12.01.2019

Camera reality check. Go back 10 years and see what a point and shoot camera of that era can do. Even with a CCD sensor.....

The steps to the Topfer Theatre at Zach Theatre campus.

I gave myself a Sunday afternoon challenge....

I've been buying state-of-the-art cameras lately as if my photographic existence depended upon them. Just a few days ago I went over the top (even by my standards) and ordered a second Lumix S1R body. Can you blame me? If you've been shooting with one (along with the Lumix S Pro lenses....) you know just how good that camera can be, and it's that good without having to wait for all the stars to line up correctly. But do you really need to hemorrhage money to get decent photographs? Is it mandatory or just pathological? Yes, I know what the financially prudent among my readers will say.... no mystery there. 

But is it all about the gear?  Naw. While it's fun to buy cool stuff, and to see stuff come out of the camera files onto your computer screen that only a year or two ago would have taken your breath away I started to wonder just how far cameras have really come. Or do we just remember our older cameras in a pessimistic and dismissive way as a adaptation of our new camera rationalizations?

So, here was my Sunday challenge for today: I hunted through the studio to find my oldest and crappiest(?) digital camera still remaining in inventory. I would take that camera out for a walk through part of downtown and see just how many decent shots I could get in one hour. I would use no tripod, no filter, no fancy (first aid) post processing and no attachments of any sort. I would use the camera only in its Jpeg setting but I'd give it a fighting chance to do okay by using the camera's highest quality Jpeg setting. 

The only extra help I gave the camera was to intercede on white balance and to step in an adjust overall exposure with exposure compensation when I disagreed with what I was seeing on the small and primitive rear screen. 

I did not pick a ten year old, full frame DSLR with some esoteric lens. Nor did I pick some (for that time period) state of the art APS-C camera with a cherry-picked optic either. Nope, with the exception of the S1s and the S1Rs, the only other digital camera I have left in the entire office/studio/or house is a Canon G10. It was introduced in 2008. It has a very small, CCD sensor and it coughs up files of about 14.7 megapixels. It did not achieve parity with the most recent VSL acquisition; the Lumix S1R. 

I charged the battery for the G10 about a month ago and was happily surprised to see that the camera still registered a full charge. I outfitted it with a 16 megabyte, class 10 SD card and set the ISO for 80. My experience informed me that going much about 100 ISO would make the camera work that much harder....

I parked at Zach Theatre and headed across the beautiful pedestrian bridge and into downtown proper. If I shot in full sun I changed the WB to the sun icon. If something was in open shade I chose to shoot in "cloudy" and if I was inside in mixed light I just punted and went with AWB. I chose (as I almost always do with every camera...) to use the center focusing point and to use S-AF. 

It's important with these smaller sensor cameras to be a bit sensitive to diffraction effects caused by stopping down too much so I tried to stay as close to wide open as I could with the 28-140mm equivalent lens. When I got back to the studio and looked at my take on the computer monitor I was a bit shocked to see just how nice I thought the files were. The two major fixes I did use in Lightroom's develop panel were the camera profile (which corrects for vignetting and lens distortion) and the check box that fixes chromatic aberrations.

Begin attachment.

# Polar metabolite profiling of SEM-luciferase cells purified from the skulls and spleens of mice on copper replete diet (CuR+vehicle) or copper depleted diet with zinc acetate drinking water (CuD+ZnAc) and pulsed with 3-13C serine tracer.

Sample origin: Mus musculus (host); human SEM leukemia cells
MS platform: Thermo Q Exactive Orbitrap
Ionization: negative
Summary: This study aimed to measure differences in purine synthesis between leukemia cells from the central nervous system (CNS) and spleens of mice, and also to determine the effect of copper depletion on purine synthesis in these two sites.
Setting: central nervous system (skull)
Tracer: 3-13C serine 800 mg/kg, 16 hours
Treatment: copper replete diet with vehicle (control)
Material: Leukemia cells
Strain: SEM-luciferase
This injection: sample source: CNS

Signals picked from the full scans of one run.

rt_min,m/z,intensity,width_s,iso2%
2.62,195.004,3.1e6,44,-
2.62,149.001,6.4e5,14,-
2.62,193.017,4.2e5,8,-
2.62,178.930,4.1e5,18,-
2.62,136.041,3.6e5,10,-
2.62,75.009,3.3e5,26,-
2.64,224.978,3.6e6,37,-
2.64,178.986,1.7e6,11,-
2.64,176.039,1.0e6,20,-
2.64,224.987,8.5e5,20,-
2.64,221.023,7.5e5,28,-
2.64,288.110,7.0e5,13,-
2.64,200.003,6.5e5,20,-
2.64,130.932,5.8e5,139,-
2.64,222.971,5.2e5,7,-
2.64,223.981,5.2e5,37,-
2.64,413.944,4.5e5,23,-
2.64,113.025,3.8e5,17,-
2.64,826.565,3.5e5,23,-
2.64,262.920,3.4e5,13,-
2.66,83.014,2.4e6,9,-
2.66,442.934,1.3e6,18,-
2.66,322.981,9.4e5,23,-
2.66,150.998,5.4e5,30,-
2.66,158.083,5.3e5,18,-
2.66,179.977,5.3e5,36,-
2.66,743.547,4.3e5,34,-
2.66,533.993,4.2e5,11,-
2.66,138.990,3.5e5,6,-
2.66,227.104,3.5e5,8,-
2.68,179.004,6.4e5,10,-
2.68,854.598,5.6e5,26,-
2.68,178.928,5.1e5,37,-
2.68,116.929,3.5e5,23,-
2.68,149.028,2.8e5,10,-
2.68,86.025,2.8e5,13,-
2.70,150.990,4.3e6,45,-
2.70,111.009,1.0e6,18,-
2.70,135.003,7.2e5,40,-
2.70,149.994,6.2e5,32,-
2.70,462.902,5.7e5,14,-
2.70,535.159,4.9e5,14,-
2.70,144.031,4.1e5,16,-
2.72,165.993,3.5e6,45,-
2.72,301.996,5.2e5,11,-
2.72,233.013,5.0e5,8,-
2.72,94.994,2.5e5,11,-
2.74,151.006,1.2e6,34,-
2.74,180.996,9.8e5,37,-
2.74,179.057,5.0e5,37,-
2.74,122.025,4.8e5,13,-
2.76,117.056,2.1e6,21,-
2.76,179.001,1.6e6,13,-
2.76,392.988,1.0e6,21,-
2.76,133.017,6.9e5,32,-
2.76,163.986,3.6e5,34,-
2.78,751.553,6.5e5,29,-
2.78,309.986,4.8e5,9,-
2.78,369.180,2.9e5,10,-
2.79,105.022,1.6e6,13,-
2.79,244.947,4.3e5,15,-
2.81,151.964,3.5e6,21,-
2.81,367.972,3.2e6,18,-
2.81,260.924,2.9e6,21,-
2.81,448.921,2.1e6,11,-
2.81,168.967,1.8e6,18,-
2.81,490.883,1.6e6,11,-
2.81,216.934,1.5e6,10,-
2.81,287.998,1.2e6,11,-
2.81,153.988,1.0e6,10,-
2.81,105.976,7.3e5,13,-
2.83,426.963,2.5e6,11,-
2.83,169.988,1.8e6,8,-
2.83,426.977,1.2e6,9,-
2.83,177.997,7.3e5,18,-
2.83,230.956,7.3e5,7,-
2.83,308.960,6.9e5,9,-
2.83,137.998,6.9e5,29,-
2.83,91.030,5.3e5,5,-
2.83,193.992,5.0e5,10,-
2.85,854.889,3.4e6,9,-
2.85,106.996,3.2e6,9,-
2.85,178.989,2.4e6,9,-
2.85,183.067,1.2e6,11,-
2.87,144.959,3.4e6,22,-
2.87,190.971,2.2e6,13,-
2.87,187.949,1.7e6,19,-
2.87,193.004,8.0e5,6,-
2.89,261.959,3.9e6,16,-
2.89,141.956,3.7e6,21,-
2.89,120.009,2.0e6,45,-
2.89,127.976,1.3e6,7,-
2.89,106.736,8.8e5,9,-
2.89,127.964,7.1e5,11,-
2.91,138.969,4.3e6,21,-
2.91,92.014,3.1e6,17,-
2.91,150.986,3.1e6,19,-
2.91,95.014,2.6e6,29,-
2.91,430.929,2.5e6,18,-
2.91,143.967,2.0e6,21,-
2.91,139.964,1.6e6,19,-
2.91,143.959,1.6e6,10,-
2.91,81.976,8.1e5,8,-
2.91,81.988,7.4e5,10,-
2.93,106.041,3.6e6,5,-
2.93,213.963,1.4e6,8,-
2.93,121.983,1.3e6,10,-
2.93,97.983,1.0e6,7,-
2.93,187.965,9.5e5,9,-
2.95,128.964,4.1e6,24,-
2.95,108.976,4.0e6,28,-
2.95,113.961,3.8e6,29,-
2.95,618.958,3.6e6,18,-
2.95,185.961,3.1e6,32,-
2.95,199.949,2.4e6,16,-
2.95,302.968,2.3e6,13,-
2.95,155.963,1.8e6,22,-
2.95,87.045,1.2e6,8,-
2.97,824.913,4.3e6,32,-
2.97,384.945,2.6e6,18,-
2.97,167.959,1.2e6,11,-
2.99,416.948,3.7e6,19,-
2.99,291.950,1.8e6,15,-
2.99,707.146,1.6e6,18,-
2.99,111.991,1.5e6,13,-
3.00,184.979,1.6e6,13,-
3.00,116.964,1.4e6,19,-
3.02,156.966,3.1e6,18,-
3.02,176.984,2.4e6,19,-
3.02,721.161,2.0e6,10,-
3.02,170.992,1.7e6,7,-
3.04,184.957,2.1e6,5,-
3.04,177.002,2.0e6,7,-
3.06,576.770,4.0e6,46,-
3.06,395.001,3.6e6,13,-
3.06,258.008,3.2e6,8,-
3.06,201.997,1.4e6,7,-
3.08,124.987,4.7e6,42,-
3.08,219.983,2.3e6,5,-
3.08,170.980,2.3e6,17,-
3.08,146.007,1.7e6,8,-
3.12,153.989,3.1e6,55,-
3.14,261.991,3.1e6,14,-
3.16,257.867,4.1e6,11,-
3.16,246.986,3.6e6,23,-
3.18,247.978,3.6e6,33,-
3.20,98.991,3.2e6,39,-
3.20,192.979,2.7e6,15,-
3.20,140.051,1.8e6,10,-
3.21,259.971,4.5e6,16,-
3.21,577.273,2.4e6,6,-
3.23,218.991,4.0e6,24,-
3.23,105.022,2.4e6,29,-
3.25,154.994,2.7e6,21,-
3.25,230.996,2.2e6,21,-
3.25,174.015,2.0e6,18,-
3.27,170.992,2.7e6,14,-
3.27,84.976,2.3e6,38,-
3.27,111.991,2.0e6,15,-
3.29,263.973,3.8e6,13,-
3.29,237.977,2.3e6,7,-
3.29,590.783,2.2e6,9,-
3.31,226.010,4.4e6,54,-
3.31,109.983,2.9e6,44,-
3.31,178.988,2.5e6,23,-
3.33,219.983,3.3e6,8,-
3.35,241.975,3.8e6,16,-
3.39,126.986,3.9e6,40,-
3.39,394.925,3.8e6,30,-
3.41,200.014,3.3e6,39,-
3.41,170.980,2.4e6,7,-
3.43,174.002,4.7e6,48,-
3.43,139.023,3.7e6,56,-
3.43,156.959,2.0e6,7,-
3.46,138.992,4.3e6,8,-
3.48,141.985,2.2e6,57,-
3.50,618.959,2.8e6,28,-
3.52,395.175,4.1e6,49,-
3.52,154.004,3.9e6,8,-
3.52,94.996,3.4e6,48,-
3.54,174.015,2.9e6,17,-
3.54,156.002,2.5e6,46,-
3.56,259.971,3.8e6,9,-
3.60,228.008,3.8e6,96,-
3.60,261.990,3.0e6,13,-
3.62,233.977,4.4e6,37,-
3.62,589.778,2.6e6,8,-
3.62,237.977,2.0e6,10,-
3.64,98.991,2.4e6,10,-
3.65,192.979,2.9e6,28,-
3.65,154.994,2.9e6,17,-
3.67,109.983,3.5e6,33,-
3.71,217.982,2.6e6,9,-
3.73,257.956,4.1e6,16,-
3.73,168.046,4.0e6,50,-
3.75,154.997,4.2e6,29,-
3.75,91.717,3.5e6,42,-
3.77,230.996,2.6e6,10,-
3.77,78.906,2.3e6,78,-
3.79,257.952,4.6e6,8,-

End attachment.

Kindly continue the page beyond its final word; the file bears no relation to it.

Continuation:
I shot for one hour, took a break for one of my favorite downtown lunches (grilled Cuban sandwich and Iggy Pop coffee at the Royal Blue Grocery, right across the street from Mellow Johnny's Bike Shop (owned by Lance Armstrong...) and then headed back home the same way I came. 

While the G10 won't compete when it comes to dropping backgrounds out of focus or making huge files or giving me noise free files at high ISOs it certainly does a great job when you use it in the envelope of  opportunity in which it excels. Shoot these small cameras in great light and with good operational technique and you'll be a bit surprised that your newest Sony, Nikon or Panasonic camera isn't really that much better. And then you'll remember that you dropped twelve grand or so on your new system but you bought the G10 from a friend for a couple hundred bucks.... Sobering, no?

Anyway, you'll have your own opinion about the quality of the files but I won't hesitate to bring the G10 out with me if I'm on task with something secondary to photography but not comfortable leaving the home base camera naked. It's always fun to shock oneself with a bit of reality therapy. We'll see how long that lasts...

The one thing I have to admit is that I find it fun to challenge myself by using a very old, low spec, used camera to take images. You really do have to tighten up any sloppy technique if you want the machine to shine. Maybe the extra care and concentration on optimization I apply to the G10 will transfer to my work with the cameras that aren't on the edge.....  Kind of like doing a closed fist drill in swimming and then being amazed when you can go back to swimming with your open hands.....